The phenomenal success of the Satellite Instructional Television Experiment (SITE) conducted in India followed by similar experiments conducted elsewhere in the Appalachian Region, Rocky Mountains, Alaska, Canada, China and Latin America in the mid seventies and early eighties, clearly established the tremendous potential of using satellite TV for educational purposes (Rao 1987). It is very satisfying to note that operational beginning of satellite based distance education facility is already making a significant impact in Indonesia, providing an effective educational system to the sparsely distributed population in 14,000 individual islands stretching across a distance of over 5000 Km, many of which are inaccessible mountainous or jungle terrain. Successful use of PALAPA satellite in Indonesia, INSAT in India and AUSSAT in Australia have prompted other developing countries like Brazil, China and Mexico also to develop their own satellite based educational system. Extensive use of satellite medium in China provides 31 hour adult educational programmes every day to 30 million people annually through 6300 TVRO earth stations and more than 50,000 learning centres.
Most dramatic impact of INSAT has been in the rapid expansion of TV dissemination in the country through installation of more than 600 TV transmitters and use of a large number of direct reception community sets in sparsely populated areas, for providing access to over 80 per cent of India’s population, through national and regional transmissions. INSAT is being extensively used for Educational TV broadcasting with about 100 hours of programme per month to over 4000 schools and colleges. An effective educational system requires not just a one way system of instruction but a two way interactive communication system enabling the target audience to ask questions and obtain clarifications from experts, in real time. Special inexpensive talk back facilities have been developed within ISRO to promote this activity in the country and a number of selected large scale experiments aimed at improving the level of understanding of rural people, providing refresher courses to industrial workers in cities and specialised education to schools and colleges were conducted to demonstrate the effectiveness of the satellite media for imparting interactive education (Rao 1995b). Recognising the acute need for eradication of illiteracy, particularly in the rural areas, ISRO has conceived of dedicated GRAMSAT satellites (Rao 1993) (Fig. 8), carrying six to eight high powered C-band and Ku-band transponders which together with video compression techniques can disseminate region and culture specific audio visual programmes of relevance in each of the regional languages through rebroadcast mode on to an ordinary TV set.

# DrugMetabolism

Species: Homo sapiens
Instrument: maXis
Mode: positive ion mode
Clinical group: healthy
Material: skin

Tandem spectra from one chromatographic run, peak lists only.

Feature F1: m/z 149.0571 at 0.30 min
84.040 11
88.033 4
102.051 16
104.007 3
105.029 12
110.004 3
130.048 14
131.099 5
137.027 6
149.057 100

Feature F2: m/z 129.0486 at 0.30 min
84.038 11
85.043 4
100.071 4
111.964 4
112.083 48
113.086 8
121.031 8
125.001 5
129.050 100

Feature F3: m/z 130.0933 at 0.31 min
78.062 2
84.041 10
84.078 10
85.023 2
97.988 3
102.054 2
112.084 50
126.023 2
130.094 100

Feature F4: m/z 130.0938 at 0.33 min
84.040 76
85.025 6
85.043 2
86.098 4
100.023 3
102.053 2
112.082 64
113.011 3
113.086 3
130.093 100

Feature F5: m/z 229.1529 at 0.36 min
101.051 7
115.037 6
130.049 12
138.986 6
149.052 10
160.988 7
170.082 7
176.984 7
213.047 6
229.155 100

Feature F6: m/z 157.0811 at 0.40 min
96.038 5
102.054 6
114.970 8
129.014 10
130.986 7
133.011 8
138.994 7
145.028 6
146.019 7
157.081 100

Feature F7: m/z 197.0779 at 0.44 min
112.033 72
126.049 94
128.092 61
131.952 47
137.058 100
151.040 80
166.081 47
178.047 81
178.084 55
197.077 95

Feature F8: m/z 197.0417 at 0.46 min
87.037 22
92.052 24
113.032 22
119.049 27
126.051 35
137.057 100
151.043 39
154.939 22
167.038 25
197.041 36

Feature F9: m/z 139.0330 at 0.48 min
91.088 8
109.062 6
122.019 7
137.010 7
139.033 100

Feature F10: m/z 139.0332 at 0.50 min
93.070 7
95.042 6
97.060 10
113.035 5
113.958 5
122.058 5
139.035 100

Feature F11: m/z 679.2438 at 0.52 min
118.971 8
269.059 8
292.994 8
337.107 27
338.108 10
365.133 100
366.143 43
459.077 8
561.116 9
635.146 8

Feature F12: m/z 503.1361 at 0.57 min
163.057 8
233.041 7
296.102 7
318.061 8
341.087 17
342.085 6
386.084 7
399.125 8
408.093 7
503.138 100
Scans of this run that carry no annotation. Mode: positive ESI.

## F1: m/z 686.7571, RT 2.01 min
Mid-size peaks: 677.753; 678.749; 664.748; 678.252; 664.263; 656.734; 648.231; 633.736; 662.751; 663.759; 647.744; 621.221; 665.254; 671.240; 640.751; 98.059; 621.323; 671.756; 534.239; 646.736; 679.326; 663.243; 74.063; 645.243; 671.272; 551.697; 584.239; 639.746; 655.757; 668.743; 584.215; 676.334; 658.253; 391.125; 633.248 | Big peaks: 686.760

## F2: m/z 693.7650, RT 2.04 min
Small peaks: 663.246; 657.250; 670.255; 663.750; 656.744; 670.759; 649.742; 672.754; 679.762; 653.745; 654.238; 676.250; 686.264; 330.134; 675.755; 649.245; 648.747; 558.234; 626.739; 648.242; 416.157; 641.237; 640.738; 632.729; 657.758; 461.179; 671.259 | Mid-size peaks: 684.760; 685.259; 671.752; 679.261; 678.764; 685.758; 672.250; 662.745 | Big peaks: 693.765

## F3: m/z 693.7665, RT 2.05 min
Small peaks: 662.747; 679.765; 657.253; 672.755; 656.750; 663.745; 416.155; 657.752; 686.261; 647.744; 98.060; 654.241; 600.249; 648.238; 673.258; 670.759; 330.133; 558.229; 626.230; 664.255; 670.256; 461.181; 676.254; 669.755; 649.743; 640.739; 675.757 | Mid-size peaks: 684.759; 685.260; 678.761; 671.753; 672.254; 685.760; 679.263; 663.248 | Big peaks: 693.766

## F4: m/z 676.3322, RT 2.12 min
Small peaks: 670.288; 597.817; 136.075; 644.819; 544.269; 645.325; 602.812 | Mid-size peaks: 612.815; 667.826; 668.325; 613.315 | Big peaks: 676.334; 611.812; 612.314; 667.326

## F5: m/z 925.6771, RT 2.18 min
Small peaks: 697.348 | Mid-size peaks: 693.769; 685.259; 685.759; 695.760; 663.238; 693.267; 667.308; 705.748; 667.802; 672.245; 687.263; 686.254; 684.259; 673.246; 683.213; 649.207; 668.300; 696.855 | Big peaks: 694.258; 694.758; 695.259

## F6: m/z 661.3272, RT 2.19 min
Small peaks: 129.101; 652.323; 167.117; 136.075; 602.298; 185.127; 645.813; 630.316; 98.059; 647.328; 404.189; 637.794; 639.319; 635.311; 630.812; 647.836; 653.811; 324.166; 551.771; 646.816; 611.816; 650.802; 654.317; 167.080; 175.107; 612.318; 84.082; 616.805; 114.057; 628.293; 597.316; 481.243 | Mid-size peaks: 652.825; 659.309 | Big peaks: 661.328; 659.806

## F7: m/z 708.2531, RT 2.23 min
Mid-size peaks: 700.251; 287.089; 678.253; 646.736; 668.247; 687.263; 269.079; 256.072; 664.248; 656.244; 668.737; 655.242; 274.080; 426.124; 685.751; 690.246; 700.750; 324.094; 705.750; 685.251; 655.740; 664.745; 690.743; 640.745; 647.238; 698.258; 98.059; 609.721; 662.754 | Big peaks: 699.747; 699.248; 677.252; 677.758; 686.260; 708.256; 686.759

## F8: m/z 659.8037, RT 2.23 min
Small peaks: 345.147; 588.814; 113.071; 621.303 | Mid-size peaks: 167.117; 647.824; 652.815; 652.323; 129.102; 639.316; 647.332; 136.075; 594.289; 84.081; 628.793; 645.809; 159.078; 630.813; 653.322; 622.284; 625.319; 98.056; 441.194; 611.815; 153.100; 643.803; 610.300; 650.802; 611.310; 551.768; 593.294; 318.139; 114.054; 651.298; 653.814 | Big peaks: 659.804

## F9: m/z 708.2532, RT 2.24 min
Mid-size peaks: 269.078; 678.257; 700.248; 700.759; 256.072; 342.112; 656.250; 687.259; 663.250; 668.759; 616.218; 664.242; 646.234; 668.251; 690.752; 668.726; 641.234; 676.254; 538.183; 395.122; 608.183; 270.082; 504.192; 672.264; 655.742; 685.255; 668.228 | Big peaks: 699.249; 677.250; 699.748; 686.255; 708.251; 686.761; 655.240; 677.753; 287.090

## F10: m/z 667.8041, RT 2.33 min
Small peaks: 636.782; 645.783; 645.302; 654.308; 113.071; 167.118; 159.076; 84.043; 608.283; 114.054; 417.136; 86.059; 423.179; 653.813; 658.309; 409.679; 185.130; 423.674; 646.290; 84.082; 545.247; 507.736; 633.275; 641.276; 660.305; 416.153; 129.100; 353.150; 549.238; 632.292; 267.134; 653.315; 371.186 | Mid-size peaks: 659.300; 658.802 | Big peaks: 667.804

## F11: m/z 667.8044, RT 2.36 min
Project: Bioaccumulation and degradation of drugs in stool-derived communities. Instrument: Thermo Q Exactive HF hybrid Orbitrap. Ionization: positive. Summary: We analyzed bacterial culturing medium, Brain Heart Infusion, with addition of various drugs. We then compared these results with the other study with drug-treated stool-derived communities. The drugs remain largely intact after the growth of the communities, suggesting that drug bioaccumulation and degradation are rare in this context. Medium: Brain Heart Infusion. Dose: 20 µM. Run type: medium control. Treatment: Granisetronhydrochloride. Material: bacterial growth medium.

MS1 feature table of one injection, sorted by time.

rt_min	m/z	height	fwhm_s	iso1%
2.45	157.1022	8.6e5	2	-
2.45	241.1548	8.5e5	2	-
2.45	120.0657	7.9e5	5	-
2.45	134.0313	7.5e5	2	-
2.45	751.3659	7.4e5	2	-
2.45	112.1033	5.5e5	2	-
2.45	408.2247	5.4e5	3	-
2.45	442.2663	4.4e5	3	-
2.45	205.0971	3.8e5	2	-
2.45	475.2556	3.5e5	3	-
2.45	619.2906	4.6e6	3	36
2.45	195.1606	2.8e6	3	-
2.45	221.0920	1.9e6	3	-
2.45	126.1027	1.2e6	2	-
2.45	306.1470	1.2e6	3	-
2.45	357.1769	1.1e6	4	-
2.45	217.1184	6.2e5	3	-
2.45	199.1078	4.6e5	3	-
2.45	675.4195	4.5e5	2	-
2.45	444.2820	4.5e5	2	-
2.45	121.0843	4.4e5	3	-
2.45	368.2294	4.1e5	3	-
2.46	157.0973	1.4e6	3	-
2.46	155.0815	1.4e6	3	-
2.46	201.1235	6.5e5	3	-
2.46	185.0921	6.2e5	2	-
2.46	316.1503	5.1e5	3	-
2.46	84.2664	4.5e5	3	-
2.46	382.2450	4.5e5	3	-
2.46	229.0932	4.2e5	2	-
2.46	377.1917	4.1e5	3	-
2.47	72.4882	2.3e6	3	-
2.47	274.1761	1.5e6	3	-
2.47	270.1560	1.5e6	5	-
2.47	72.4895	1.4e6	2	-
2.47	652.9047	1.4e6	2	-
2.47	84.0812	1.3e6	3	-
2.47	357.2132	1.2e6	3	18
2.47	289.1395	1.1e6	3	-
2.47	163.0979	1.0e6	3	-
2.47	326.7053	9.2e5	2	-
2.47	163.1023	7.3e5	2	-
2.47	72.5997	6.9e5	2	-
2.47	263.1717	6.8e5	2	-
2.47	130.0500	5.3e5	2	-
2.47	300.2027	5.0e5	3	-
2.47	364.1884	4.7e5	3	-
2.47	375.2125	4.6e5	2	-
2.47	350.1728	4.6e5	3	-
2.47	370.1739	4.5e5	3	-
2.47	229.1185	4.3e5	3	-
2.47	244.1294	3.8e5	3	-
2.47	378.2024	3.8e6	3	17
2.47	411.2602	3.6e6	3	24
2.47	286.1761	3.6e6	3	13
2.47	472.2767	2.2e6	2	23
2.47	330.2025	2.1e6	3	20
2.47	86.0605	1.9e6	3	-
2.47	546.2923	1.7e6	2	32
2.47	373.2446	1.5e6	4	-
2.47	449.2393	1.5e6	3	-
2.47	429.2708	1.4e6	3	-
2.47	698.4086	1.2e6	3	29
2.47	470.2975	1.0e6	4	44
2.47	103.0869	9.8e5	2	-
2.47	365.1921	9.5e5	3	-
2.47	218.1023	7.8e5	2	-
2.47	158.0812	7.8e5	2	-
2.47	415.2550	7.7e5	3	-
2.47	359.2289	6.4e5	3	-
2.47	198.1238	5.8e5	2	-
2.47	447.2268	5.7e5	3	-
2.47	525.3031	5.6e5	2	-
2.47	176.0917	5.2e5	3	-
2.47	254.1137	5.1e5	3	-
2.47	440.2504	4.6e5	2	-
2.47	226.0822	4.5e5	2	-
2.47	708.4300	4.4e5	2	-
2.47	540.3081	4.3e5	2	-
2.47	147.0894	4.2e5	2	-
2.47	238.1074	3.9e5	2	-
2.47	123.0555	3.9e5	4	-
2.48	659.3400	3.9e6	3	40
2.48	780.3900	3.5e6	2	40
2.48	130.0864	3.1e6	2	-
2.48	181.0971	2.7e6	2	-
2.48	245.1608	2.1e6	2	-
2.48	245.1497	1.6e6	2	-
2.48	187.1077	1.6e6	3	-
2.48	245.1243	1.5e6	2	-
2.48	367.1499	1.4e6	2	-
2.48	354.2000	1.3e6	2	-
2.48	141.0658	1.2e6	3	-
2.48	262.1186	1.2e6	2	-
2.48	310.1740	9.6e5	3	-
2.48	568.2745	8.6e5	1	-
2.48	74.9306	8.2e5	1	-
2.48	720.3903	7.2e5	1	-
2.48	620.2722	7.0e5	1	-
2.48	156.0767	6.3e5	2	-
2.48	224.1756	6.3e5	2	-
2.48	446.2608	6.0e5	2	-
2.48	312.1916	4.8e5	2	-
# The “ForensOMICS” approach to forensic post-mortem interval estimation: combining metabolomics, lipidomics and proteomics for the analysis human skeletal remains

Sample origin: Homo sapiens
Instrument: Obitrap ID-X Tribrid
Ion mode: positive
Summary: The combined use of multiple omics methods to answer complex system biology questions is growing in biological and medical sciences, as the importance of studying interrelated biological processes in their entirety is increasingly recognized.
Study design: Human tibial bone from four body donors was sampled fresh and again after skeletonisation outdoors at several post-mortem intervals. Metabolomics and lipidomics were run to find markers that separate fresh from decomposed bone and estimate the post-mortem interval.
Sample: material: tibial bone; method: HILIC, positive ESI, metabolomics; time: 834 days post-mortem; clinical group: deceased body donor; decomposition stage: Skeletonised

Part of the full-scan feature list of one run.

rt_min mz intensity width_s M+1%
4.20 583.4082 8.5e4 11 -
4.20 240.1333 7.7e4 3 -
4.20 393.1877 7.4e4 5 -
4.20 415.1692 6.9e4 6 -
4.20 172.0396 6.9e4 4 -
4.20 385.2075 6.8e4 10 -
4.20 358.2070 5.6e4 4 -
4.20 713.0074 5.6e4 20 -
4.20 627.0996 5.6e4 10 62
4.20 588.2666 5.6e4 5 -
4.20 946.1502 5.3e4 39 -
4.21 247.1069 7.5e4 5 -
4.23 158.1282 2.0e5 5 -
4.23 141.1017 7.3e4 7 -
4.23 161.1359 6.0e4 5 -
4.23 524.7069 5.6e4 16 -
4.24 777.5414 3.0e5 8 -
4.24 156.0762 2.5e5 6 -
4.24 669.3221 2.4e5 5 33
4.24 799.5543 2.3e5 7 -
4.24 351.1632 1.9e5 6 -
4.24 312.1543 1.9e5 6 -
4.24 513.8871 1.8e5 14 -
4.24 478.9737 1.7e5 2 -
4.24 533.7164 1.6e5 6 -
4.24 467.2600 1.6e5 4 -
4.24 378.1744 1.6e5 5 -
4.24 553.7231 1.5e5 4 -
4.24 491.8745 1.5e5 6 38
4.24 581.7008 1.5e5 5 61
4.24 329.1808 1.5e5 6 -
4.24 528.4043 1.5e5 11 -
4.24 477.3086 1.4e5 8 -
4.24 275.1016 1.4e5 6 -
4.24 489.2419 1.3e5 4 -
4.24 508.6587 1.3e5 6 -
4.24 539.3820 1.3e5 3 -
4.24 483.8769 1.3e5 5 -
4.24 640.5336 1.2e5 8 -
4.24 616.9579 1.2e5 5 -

Vast improvements in technology have made it possible to reach millions of homes with antenna dish sizes as small as 90 to 45cm in ku-band. The recent upsurge in video compression technology now enables several TV channels to be carried on a single transponder. Availability of about 150 channels from a single satellite location can entirely change the complexion of home entertainment through direct to home television broadcast. Video-on-demand which includes specific group interest programmes in addition to general entertainment programmes, allows individuals to choose and even manipulate programmes of their choice. What was cost prohibitive yesterday has suddenly become affordable today with the availability of TV using only a small space segment resource in an economic way which can have a dramatic impact on educational and developmental services.